Peter C. Doherty, Ph.D.

Peter C. Doherty

 Brief Bio

Peter Charles Doherty was born in Brisbane, Queensland, Australia, on October 15, 1940. After earning bachelor's and master's degrees in veterinary science from the University of Queensland, he received his Ph.D. in pathology from the University of Edinburgh in 1970. He returned to Australia to a postdoctoral fellowship followed by an appointment as a research fellow in the Department of Microbiology at The John Curtin School of Medical Research (JCSMR) at the Australian National University in Canberra. It was there that he and Zinkernagel conducted their Nobel Prize-winning research. In 1975, Doherty moved to the United States, where he was appointed associate professor at the Wistar Institute in Philadelphia. He later returned to JCSMR in 1982 as professor and head of the Department of Experimental Pathology, a position he held until 1988, when he became chairman of the Department of Immunology at St. Jude's Medical Center in Memphis. In 2002, he was named Laureate Professor in the Department of Microbiology and Immunology at the University of Melbourne. He currently splits his time between the University of Melbourne and St. Jude's, where he is the Michael F. Tamer Chair of Biomedical Research. He is also the namesake and Patron of the Peter Doherty Institute for Infection and Immunity at the University of Melbourne, which expects to open a state-of-the-art facility capable of housing more than 700 researchers and clinicians in 2014.

 Nobel Prize in Physiology or Medicine

1996 Nobel Prize in Physiology or Medicine with Rolf M. Zinkernagel (AAI '76) “for their discoveries concerning the specificity of the cell mediated immune defense.”

 Lasker Award

1995 Albert Lasker Basic Medical Research Award “for the epochal discovery of MHC restriction of T-cell recognition and the single T-cell receptor altered-self hypothesis.” Click here for more details.

 AAI Service History

Joined: 1976

The Journal of Immunology
Associate Editor: 1980–1982, 1989–1991
Section Editor: 1991–1995
Nominating Committee: 1995–1996

Instructor, AAI Advanced Course in Immunology: 1991–1995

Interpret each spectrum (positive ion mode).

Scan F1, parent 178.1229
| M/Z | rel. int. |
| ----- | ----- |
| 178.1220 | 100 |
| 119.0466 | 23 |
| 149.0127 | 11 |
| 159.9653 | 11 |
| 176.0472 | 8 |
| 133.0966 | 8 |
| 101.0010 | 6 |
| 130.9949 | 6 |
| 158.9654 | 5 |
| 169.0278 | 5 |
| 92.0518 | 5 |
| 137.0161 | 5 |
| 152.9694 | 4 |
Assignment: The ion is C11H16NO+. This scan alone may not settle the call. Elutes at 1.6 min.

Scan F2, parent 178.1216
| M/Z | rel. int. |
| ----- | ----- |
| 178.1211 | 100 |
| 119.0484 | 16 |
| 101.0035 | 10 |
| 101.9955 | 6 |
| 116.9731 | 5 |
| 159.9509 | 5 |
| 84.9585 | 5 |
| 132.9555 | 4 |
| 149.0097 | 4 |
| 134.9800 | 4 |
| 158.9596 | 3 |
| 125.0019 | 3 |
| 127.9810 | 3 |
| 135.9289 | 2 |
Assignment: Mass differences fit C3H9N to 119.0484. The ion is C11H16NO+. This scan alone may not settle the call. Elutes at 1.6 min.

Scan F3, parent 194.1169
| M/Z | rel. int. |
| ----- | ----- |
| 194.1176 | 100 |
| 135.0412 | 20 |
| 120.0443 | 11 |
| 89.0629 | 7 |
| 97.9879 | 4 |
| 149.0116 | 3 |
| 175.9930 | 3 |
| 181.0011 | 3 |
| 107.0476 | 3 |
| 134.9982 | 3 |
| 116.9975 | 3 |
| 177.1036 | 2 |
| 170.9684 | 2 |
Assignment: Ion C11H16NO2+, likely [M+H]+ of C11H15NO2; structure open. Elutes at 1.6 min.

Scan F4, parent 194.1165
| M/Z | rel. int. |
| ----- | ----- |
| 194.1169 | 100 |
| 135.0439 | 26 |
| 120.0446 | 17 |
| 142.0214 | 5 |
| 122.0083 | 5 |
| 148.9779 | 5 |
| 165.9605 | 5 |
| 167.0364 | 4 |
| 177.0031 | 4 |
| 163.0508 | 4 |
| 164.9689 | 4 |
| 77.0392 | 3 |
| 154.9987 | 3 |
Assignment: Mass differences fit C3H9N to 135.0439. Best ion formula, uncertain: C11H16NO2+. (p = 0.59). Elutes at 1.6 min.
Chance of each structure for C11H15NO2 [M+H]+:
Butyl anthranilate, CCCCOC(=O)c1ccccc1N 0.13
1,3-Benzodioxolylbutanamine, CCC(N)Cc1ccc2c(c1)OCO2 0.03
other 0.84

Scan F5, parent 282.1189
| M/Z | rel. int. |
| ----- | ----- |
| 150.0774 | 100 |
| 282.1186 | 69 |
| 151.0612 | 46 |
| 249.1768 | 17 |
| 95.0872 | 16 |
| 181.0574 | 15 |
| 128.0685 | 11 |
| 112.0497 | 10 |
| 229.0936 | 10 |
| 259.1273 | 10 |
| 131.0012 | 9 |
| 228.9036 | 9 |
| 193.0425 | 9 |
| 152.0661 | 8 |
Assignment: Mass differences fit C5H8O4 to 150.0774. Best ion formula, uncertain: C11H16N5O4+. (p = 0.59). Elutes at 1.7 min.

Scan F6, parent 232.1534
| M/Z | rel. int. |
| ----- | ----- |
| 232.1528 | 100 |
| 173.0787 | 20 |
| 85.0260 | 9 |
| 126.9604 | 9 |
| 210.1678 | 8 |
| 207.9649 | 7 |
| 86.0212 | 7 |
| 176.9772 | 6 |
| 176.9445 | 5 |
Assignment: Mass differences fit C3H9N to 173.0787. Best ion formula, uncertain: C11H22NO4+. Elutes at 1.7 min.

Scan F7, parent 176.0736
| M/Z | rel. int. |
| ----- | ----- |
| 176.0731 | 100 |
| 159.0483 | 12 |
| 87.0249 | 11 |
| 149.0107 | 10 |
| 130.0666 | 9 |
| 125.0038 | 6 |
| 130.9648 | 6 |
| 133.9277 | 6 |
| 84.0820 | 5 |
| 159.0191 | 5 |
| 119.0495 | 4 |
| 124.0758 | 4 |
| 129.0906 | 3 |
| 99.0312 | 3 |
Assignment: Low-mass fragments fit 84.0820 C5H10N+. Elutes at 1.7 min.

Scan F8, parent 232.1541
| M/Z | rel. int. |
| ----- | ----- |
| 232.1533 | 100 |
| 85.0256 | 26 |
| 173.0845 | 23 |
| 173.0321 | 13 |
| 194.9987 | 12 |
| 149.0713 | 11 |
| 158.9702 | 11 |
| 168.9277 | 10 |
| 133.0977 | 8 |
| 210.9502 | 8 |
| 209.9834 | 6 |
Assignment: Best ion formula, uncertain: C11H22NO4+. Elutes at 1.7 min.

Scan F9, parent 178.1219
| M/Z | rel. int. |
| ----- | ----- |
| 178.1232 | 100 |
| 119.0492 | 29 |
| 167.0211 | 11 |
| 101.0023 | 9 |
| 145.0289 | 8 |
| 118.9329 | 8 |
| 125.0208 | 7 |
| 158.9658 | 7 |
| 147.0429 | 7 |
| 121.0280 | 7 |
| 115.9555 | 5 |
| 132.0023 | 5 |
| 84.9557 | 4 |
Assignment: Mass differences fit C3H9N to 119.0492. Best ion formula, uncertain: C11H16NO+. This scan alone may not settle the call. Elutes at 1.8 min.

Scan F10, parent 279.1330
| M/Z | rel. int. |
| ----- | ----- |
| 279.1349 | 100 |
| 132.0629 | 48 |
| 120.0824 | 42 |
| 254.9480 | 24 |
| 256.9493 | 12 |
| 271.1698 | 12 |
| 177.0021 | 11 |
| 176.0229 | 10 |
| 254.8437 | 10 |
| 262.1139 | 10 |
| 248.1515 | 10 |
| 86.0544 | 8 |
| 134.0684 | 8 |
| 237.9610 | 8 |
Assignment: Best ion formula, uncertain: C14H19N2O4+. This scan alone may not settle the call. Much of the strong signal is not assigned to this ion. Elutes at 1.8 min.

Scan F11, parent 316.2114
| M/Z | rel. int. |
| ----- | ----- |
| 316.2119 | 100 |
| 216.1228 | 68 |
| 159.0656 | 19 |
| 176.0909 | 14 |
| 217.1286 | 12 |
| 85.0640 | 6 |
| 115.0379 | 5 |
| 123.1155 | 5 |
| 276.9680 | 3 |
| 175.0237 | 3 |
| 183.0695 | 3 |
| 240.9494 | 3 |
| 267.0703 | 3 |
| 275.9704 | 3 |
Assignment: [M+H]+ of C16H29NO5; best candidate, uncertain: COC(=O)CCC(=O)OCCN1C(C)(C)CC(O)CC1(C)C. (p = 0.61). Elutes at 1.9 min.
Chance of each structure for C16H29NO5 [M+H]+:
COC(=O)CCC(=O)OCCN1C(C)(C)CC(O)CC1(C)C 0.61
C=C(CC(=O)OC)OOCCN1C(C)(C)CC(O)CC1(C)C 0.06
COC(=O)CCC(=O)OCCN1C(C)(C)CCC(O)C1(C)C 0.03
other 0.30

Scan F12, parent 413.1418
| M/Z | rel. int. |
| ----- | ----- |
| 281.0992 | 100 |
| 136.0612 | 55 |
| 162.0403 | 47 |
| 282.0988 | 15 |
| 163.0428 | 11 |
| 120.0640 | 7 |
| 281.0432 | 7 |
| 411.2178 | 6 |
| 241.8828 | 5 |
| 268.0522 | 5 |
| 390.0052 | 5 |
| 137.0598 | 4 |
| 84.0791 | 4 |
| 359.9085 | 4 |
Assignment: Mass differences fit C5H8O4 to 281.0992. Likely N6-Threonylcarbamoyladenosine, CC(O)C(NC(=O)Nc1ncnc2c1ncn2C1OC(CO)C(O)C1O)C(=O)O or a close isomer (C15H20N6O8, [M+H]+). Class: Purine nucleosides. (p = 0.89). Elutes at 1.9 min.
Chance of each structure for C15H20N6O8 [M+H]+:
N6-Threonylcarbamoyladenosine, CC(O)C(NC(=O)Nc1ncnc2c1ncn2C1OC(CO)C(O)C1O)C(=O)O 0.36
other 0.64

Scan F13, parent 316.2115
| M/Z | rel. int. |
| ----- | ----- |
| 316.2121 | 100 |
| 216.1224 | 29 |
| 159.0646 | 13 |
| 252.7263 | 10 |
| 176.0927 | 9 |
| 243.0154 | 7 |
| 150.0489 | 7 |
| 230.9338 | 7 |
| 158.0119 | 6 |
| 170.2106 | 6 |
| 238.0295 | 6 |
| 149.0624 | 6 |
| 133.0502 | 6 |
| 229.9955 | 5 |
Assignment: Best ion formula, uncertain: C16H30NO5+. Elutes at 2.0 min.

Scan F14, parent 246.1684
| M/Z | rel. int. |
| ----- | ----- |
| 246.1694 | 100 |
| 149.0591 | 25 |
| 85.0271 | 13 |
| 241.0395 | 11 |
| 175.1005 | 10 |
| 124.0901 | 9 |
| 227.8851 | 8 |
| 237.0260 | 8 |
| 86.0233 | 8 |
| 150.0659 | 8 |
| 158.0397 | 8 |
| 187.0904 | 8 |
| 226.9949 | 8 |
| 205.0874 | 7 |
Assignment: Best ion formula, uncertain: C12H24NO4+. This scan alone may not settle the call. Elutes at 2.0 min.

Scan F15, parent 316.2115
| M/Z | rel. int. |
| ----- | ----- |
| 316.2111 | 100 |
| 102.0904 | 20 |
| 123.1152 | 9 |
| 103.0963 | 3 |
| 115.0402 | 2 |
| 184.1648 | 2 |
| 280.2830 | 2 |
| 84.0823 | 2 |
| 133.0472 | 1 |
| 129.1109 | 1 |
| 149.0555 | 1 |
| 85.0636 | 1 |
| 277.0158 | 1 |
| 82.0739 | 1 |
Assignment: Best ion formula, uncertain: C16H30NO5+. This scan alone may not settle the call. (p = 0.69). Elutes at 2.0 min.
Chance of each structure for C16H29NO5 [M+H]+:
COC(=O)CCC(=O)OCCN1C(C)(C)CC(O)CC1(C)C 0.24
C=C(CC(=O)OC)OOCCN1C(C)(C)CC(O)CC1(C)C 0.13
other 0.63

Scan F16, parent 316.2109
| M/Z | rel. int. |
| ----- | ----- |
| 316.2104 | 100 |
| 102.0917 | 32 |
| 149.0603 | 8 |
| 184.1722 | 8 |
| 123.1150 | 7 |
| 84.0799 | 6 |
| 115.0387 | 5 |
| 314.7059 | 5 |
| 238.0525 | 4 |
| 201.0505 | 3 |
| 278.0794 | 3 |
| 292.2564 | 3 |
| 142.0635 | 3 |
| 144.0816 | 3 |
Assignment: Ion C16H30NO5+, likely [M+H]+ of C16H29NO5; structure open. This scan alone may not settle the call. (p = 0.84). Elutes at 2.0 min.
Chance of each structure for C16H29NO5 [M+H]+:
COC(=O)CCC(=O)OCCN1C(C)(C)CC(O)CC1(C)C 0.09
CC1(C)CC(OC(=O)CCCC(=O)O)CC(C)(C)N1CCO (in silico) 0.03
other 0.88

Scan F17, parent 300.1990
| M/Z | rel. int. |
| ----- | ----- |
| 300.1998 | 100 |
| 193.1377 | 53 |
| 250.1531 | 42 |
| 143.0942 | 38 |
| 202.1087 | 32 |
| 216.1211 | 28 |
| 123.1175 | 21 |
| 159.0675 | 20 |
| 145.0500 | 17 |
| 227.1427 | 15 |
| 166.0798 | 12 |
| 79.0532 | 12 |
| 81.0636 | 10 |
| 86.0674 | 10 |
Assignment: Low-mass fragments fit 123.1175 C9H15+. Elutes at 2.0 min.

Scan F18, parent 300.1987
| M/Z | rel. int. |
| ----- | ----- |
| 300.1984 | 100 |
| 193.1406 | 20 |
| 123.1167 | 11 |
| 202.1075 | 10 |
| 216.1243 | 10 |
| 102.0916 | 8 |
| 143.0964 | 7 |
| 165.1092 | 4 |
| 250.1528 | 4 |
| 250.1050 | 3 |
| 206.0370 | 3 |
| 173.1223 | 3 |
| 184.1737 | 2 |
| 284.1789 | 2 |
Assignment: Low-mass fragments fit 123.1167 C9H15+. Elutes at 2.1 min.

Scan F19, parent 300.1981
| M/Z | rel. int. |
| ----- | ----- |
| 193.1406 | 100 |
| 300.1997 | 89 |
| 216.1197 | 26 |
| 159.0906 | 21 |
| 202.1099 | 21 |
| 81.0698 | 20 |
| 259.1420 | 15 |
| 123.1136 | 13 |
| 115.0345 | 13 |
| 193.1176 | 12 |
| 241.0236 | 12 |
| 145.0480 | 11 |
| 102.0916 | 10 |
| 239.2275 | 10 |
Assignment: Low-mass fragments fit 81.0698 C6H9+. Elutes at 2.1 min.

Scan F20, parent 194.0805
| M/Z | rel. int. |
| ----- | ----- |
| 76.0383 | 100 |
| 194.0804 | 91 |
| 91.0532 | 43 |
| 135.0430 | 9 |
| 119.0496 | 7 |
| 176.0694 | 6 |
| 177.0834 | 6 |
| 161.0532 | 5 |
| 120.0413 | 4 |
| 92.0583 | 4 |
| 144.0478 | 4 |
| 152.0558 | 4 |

Nobel Prize in Science

Peter C. Doherty, t. Jude Children's Research Hospital and the University of Melbourne, was awarded the 1996 Nobel Prize in Physiology or Medicine jointly with Rolf M. Zinkernagel (AAI '76) for their work in explaining how the immune system recognizes cells infected by viruses. Their research is lauded for having laid a foundation for an understanding of the mechanisms that the immune system uses to recognize foreign microorganisms and "self." Their work elucidated distinctions between antibody-mediated and cell-mediated immunity and has had profound implications for organ transplantation, vaccine development, and the treatment of both infectious and autoimmune diseases.

In a series of experiments in mice infected with viruses, Doherty and Zinkernagel found that, while cytotoxic T cells from one mouse strain targeted and destroyed virus-infected cells in the same mouse strain, the same T cells did not kill infected cells from another mouse strain. They discovered that T cells first have to identify two kinds of molecules on the cell surface before they can actually recognize infected cells. One type of molecule is the virus antigen, and the other is a molecule from the major histocompatibility complex (MHC), a set of genes (and proteins) unique to each individual. Differences in MHC proteins had been noted in cases where organ transplants were rejected, but the exact role of the MHC in transplants was not understood until Doherty and Zinkernagel's discovery that MHC proteins tell the immune system whether or not the infected cell is from the host individual. They found that T cells have to recognize both the viral antigen and the animal's characteristic MHC protein to kill an infected cell.

"Their observations paved the way for the current understanding of how the immune system recognizes both microbial invaders and the body's own cells," said Anthony S. Fauci (AAI '73), M.D., director of the National Institute of Allergy and Infectious Diseases, upon the announcement that Doherty and Zinkernagel would share the Nobel. "They also helped us understand, more broadly, how the immune system recognizes a molecule as self or non-self. This is a richly deserved prize for an extraordinary discovery, one that ranks among the most important in the field of immunology because of its influence on subsequent research in infectious diseases, autoimmunity, transplantation immunology, rheumatology and cancer research."

Doherty and Zinkernagel subsequently developed a pair of models to further explain their findings. One model was based on a single recognition of altered self, wherein the histocompatibility antigen was changed by a virus infection to make it appear foreign. The second model was based on dual recognition of both foreign and self molecules. Researchers later showed how this dual recognition actually occurs, with T cell receptors simultaneously recognizing the viral component or other antigen bound to an MHC protein and the MHC protein itself. In recent years, Doherty's work has focused mainly on the T cell response to viral infection, with a particular emphasis on influenza.

 Awards and Honors

 Institutional/Biographical Links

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